TOP

from other forms of leasing. Firstly, thelessor is himself the real owner of the leased asset and, therefore, bears all the risks and responsibilities of ownership. Secondly, the lease is for a specified short-term period (for a month, a quarter, or a year) unless renewed by mutual consent of both the parties. TOP 7. Salam salam is a sales contract in which the price is paid in advance at the time of contracting, against delivery of the purchased goods/services at a specified future date. Not every commodity is suitable for a salam contract. It is usually applied only to fungible commodities. Some basic rules governing the salam sale are given below: i) The price should be paid in full at the time of the contract. ii) Goods whose quality or quantity cannot be determined by specification cannot be sold through the contract of salam. An example is precious stones. iii) Goods can be sold only by specifying the attributes. They cannot be particularized to a given farm, factory or area. iv) The exact date and place of delivery must also be specified. 8. Al-istisna (Contract of istisna) of Manufacture) and Al- istisna Al-Tamwili (Financing by Way

Al-istisna is a contract in which a party orders another to manufacture and provide a commodity, the description of which, delivery date, price and payment date are all set in the contract. Any party can cancel the contract after giving a notice to the other before the manufacturing work starts. istisna is similar to salam in the sense that both are exceptions to some general conditions of sale However, there are some differences between the two which are summarized below: i) The subject of istisna is always a thing which needs manufacturing, ii) In the case of salam full payment of price is necessary whereas in case of istisna the payment can be delayed. iii) The time of delivery in case of salam must be specified at the time of the contract. In the case of istisna this is not necessary. 9. Jualah It is contract to perform a given task against a prescribed fee (in a given period). The services of real estate agents are a good example. For example, someone places his house for sale with a real estate agent, say within three months. If the real estate agent is able to sell it, he gets an agreed compensation (usually a percentage of the sale price). If he fails to sell it, he gets nothing and loses his effort and publicity costs. TOP 10. Wakalah Wakalah is a contract whereby somebody (principal) hires someone else to act on his behalf i.e. as his agent for a specific task. The agent is entitled to receive a predetermined fee irrespective of whether he is able to accomplish the assigned task to the satisfaction of the principal or not as long as he acts in a trustworthy manner. He would be liable to penalties only if it can be proved that he violated the terms of the trust or acted dishonestly. In the case of a financial wakalah contract, clients give funds to the bank/company that serves as their investment manager. The bank/company charges a predetermined fee for its managerial services. Entire profit or loss is passed back to the fund providers after deducting such a fee. 11. Takaful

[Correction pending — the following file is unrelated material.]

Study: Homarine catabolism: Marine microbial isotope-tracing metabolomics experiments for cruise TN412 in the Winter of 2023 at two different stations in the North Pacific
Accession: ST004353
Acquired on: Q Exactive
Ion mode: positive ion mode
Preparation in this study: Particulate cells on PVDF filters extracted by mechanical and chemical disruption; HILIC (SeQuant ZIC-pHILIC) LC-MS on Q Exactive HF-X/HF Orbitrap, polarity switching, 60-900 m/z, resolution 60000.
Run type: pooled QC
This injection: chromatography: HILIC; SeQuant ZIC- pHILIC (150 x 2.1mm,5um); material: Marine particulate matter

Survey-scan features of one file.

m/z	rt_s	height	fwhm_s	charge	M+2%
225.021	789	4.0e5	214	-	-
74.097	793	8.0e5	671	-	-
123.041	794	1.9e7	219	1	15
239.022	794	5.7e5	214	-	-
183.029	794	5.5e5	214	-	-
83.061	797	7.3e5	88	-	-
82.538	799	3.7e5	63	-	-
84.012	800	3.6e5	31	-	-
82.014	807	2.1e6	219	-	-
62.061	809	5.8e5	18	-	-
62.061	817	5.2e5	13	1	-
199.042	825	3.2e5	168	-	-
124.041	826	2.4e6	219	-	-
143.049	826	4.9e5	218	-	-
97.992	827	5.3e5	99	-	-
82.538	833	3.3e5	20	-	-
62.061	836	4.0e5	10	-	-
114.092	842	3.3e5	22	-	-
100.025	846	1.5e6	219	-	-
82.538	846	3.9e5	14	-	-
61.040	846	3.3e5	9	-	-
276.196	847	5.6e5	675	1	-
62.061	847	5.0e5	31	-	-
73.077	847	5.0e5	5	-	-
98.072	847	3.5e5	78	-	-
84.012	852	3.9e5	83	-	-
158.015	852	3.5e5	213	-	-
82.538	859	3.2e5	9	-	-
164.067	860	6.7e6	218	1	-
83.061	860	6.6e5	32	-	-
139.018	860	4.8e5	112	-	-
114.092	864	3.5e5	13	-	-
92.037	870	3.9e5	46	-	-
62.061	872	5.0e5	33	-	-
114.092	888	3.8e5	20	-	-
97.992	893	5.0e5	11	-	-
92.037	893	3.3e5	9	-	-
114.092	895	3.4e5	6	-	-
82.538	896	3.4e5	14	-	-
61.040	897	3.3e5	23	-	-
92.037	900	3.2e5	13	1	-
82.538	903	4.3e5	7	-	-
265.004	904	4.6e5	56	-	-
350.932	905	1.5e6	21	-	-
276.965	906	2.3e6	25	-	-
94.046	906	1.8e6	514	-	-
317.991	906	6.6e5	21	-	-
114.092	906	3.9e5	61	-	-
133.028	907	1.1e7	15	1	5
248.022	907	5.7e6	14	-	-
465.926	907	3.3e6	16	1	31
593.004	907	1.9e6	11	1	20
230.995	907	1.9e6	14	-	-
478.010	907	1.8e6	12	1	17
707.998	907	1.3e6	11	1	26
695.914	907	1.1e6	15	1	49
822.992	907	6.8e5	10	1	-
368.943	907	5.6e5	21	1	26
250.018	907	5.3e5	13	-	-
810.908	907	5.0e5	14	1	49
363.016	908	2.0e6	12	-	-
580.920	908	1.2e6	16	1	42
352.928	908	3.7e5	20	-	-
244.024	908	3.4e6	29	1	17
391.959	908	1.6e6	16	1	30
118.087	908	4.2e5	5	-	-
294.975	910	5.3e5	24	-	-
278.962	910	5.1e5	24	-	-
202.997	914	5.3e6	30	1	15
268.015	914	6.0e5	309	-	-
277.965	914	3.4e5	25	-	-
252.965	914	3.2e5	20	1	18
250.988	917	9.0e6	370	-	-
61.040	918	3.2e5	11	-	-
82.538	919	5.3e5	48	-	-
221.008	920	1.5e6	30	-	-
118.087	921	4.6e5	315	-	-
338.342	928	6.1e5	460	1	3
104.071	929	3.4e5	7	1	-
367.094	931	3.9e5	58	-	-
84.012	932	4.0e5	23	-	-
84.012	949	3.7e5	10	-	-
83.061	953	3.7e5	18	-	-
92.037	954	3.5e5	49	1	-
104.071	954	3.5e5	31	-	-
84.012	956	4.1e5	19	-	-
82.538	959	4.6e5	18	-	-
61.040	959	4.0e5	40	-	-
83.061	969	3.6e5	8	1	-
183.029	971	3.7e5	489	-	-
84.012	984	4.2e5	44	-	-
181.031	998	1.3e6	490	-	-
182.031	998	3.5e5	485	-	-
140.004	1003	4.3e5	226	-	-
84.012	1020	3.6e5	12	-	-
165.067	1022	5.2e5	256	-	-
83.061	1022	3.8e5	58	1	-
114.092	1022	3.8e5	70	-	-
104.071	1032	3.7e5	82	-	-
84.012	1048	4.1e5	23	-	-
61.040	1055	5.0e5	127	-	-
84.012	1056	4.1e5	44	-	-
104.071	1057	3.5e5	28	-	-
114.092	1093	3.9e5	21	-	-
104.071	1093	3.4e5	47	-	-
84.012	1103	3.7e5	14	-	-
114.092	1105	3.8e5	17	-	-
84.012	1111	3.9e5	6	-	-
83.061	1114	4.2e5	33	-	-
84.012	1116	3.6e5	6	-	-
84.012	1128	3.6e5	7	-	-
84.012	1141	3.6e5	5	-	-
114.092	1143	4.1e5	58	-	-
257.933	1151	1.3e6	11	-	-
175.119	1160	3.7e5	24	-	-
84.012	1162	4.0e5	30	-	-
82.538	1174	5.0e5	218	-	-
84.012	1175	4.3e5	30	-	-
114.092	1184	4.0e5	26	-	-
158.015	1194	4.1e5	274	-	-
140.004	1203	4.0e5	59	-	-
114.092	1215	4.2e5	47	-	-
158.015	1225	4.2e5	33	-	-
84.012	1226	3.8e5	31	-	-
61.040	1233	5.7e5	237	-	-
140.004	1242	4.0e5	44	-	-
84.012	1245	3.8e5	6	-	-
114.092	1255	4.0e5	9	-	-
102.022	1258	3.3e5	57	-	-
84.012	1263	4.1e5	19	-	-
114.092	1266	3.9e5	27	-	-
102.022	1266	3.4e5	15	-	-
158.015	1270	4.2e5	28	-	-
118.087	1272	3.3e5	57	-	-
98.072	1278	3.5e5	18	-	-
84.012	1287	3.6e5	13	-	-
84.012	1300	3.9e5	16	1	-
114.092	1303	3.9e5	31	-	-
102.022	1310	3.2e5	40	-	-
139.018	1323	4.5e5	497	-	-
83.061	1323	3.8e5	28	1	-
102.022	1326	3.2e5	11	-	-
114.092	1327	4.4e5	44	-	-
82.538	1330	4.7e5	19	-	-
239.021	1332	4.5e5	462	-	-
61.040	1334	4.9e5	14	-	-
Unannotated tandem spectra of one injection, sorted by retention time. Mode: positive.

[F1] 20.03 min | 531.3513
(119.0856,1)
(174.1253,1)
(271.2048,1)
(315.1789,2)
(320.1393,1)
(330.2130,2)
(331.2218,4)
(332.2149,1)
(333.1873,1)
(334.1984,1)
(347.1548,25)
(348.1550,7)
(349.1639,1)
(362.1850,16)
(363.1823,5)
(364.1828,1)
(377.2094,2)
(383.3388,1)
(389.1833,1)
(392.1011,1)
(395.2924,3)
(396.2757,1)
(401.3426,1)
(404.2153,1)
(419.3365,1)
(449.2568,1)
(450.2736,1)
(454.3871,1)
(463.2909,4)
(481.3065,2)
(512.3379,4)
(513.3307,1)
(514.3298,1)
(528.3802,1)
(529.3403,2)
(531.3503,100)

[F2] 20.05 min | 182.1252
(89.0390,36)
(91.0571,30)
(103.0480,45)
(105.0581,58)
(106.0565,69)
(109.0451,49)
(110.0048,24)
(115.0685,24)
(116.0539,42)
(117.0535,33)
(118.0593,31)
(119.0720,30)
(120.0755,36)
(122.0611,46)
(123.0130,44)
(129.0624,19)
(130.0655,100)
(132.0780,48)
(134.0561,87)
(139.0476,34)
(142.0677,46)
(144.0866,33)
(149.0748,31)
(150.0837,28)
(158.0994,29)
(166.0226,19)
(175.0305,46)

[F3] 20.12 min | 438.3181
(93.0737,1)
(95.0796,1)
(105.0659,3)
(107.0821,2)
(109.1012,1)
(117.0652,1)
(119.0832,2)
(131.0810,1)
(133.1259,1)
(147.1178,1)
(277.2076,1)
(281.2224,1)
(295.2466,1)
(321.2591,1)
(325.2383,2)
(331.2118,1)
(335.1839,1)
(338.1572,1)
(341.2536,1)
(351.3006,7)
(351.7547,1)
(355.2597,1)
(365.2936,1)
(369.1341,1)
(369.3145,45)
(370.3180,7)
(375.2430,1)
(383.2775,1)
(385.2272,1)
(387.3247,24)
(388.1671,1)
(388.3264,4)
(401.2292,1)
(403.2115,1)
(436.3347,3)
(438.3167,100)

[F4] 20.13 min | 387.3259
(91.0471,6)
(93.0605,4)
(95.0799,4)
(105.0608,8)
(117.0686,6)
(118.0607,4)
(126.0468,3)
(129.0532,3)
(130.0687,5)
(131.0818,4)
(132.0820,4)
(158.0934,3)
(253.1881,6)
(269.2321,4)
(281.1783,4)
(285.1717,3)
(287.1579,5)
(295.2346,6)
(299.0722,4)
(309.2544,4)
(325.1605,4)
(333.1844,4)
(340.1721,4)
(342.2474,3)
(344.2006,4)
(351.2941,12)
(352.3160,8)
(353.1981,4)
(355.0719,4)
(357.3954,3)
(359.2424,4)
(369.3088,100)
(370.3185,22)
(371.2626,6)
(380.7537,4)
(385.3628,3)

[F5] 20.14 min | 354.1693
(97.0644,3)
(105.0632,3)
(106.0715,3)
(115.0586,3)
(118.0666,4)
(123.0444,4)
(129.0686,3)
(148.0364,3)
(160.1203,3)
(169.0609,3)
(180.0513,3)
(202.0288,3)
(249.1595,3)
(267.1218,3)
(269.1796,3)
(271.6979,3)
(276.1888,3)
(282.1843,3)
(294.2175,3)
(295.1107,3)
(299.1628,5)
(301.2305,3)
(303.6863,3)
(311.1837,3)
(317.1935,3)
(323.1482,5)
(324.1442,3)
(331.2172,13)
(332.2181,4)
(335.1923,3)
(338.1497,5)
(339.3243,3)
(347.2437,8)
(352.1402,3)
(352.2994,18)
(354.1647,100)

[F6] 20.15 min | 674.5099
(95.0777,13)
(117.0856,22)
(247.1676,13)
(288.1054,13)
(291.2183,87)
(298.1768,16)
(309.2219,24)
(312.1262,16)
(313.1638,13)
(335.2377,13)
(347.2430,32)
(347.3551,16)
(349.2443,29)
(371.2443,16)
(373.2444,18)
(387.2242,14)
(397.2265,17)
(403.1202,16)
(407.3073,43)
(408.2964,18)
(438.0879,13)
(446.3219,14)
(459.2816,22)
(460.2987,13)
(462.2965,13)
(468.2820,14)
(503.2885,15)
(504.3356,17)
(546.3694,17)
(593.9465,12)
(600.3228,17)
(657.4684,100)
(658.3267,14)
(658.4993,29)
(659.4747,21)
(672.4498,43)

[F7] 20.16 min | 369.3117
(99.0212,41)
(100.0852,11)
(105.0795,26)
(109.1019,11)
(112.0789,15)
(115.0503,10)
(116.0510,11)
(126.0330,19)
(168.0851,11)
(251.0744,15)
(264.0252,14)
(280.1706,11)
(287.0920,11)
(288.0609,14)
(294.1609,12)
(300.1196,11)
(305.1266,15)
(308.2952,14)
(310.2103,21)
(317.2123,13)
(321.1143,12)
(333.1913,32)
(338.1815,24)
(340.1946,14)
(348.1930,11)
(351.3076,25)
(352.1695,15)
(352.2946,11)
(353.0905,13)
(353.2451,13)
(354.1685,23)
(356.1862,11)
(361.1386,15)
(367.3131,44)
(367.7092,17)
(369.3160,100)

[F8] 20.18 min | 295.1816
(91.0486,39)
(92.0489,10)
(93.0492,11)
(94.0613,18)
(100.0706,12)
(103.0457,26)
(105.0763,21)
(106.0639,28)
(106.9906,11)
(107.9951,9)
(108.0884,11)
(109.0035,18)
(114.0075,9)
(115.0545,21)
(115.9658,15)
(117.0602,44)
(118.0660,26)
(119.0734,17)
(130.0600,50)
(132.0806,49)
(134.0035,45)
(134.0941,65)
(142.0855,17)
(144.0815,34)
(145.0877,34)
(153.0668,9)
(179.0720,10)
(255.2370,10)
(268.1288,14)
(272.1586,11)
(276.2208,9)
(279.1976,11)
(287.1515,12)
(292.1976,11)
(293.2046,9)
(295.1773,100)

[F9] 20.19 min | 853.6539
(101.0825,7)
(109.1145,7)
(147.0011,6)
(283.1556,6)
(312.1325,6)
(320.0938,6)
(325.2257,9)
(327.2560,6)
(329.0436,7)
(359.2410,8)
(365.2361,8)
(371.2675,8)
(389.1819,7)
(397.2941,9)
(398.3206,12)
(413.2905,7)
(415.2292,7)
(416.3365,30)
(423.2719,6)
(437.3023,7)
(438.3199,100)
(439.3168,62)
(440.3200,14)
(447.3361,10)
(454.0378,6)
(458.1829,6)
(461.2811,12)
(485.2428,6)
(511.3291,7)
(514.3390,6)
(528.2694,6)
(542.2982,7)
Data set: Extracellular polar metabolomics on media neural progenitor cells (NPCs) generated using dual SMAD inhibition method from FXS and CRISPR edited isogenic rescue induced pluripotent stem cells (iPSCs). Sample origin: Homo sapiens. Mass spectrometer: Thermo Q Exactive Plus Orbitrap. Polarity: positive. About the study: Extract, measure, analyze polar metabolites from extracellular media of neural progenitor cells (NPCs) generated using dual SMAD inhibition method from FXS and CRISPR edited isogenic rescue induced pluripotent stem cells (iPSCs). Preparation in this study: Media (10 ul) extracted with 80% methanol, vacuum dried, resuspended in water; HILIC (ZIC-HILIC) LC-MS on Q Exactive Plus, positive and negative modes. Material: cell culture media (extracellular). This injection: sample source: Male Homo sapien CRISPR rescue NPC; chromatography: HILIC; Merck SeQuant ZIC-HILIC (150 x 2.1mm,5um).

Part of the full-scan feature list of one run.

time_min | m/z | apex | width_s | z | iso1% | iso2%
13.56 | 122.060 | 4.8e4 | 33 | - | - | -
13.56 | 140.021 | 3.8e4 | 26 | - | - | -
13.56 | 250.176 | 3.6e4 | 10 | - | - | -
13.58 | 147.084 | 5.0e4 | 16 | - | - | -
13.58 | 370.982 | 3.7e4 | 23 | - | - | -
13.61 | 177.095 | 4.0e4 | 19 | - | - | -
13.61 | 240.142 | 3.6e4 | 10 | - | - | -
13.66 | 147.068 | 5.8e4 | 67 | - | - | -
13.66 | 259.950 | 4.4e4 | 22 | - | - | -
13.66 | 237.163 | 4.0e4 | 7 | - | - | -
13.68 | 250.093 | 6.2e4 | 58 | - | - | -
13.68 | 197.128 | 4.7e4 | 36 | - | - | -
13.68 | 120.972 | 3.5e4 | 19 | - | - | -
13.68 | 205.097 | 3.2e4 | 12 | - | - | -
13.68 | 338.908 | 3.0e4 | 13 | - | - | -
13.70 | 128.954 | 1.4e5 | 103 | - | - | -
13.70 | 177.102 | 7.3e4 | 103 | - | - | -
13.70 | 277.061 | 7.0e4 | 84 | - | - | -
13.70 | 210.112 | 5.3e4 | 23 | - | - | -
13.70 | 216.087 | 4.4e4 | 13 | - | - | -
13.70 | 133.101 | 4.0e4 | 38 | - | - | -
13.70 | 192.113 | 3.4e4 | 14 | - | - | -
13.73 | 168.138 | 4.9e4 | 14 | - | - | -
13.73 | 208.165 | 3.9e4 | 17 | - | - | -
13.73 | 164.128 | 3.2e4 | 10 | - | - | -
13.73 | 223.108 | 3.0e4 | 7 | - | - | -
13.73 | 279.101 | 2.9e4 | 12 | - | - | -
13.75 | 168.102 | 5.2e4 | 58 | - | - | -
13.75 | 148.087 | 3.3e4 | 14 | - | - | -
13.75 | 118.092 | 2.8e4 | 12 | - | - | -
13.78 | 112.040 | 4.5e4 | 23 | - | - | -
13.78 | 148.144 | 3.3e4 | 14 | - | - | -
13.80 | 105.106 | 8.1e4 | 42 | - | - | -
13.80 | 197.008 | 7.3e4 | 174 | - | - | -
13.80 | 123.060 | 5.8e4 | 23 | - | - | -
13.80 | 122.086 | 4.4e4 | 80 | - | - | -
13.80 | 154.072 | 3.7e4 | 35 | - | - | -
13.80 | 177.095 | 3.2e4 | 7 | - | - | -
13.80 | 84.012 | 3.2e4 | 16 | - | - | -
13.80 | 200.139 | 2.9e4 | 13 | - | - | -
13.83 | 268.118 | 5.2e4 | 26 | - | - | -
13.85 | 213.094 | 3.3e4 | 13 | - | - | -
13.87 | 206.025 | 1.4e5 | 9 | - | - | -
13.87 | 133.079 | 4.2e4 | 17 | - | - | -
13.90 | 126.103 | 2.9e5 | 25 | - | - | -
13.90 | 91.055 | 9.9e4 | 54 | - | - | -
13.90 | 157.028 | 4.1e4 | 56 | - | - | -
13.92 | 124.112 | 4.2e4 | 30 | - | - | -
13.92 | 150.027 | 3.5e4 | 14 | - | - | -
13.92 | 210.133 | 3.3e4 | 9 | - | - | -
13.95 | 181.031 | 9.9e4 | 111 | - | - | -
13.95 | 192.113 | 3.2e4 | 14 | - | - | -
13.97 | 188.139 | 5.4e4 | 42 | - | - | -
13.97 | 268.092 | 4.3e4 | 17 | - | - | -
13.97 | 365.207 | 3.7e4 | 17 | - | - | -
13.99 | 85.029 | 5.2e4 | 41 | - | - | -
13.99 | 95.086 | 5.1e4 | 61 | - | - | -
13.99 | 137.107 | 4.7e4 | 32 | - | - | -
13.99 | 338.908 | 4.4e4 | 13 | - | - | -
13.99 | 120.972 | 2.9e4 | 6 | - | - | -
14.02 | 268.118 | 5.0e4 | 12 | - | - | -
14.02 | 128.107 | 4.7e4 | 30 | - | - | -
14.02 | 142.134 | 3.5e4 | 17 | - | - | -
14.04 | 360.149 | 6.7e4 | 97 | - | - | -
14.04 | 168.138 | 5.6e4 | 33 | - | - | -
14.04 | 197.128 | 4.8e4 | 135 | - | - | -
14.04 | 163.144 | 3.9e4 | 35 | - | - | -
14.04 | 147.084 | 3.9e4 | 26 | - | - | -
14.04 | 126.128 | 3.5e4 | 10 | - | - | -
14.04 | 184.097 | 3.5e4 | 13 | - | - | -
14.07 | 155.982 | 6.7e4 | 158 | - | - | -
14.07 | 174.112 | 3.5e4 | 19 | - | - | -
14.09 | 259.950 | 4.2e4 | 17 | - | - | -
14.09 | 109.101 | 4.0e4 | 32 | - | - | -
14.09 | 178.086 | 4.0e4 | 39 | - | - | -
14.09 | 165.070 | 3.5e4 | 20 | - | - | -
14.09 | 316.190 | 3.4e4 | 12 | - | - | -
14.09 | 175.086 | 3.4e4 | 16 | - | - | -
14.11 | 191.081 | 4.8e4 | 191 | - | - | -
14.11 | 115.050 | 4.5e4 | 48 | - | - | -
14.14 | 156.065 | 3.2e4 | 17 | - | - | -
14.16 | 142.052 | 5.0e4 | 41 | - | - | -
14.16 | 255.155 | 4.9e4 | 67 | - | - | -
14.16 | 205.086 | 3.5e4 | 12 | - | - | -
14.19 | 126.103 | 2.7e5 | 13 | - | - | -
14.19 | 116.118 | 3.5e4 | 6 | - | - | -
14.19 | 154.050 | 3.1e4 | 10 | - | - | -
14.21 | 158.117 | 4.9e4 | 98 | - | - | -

An alternative for the contemporary insurance contract. A group of persons agree to share certain risk (for example, damage by fire) by collecting a specified sum from each. In case of loss to anyone of the group, the loss is met from the collected funds. A Takaful company has the following features: i) The company is not the one who assumes risks nor the one taking any profit. Rather, it is the participants, the policy holders, who mutually cover each other. ii) All contributions (premiums) are accumulated into a fund. This fund is invested using Islamic modes of investment and the net profit resulting from these investments is credited back to the fund. iii) All claims are paid from this fund. The policy holders, as a group, are the owners of any net profit that remains after paying all the claims. They are also collectively responsible if the claims exceed the balance in the fund. iv) The company acts as a Trustee on behalf of the participants to manage the operations of the Takaful business. The relationship between the company and the policy holders is governed by the terms of mudarabah contract. Therefore, should there be a surplus from the operation, the company (mudarib) will share the surplus with the participants (rabb-al-mal) according to a pre-agreed profitsharing ratio. TOP 12. Sukuk These are secondary instruments based on returns from real assets. Sukuk are meant to mobilize resources from the market based on the strength of ones balance sheet, credentials, track record, good will and prospects of the proposed project. These are basically, certificates of ownership which are negotiable in secondary markets. Islamic scholars offer the following general guidelines for issuing of securitized Islamic financial instruments: a) Instruments should represent share in equity, real assets, usufruct, money or debt or a combination of some or all of these; i. instruments representing real physical assets and usufructs are negotiable at market price, ii. instruments representing debts in their negotiability to the rules of hawalah, iii. instruments representing money are subject to the rules of sarf in their negotiability, iv. instruments representing a combination of different categories are subject to the rules relating to the dominant category; that is, if debts are relatively larger, the portfolios negotiability will be subject to hawalah al-dayn;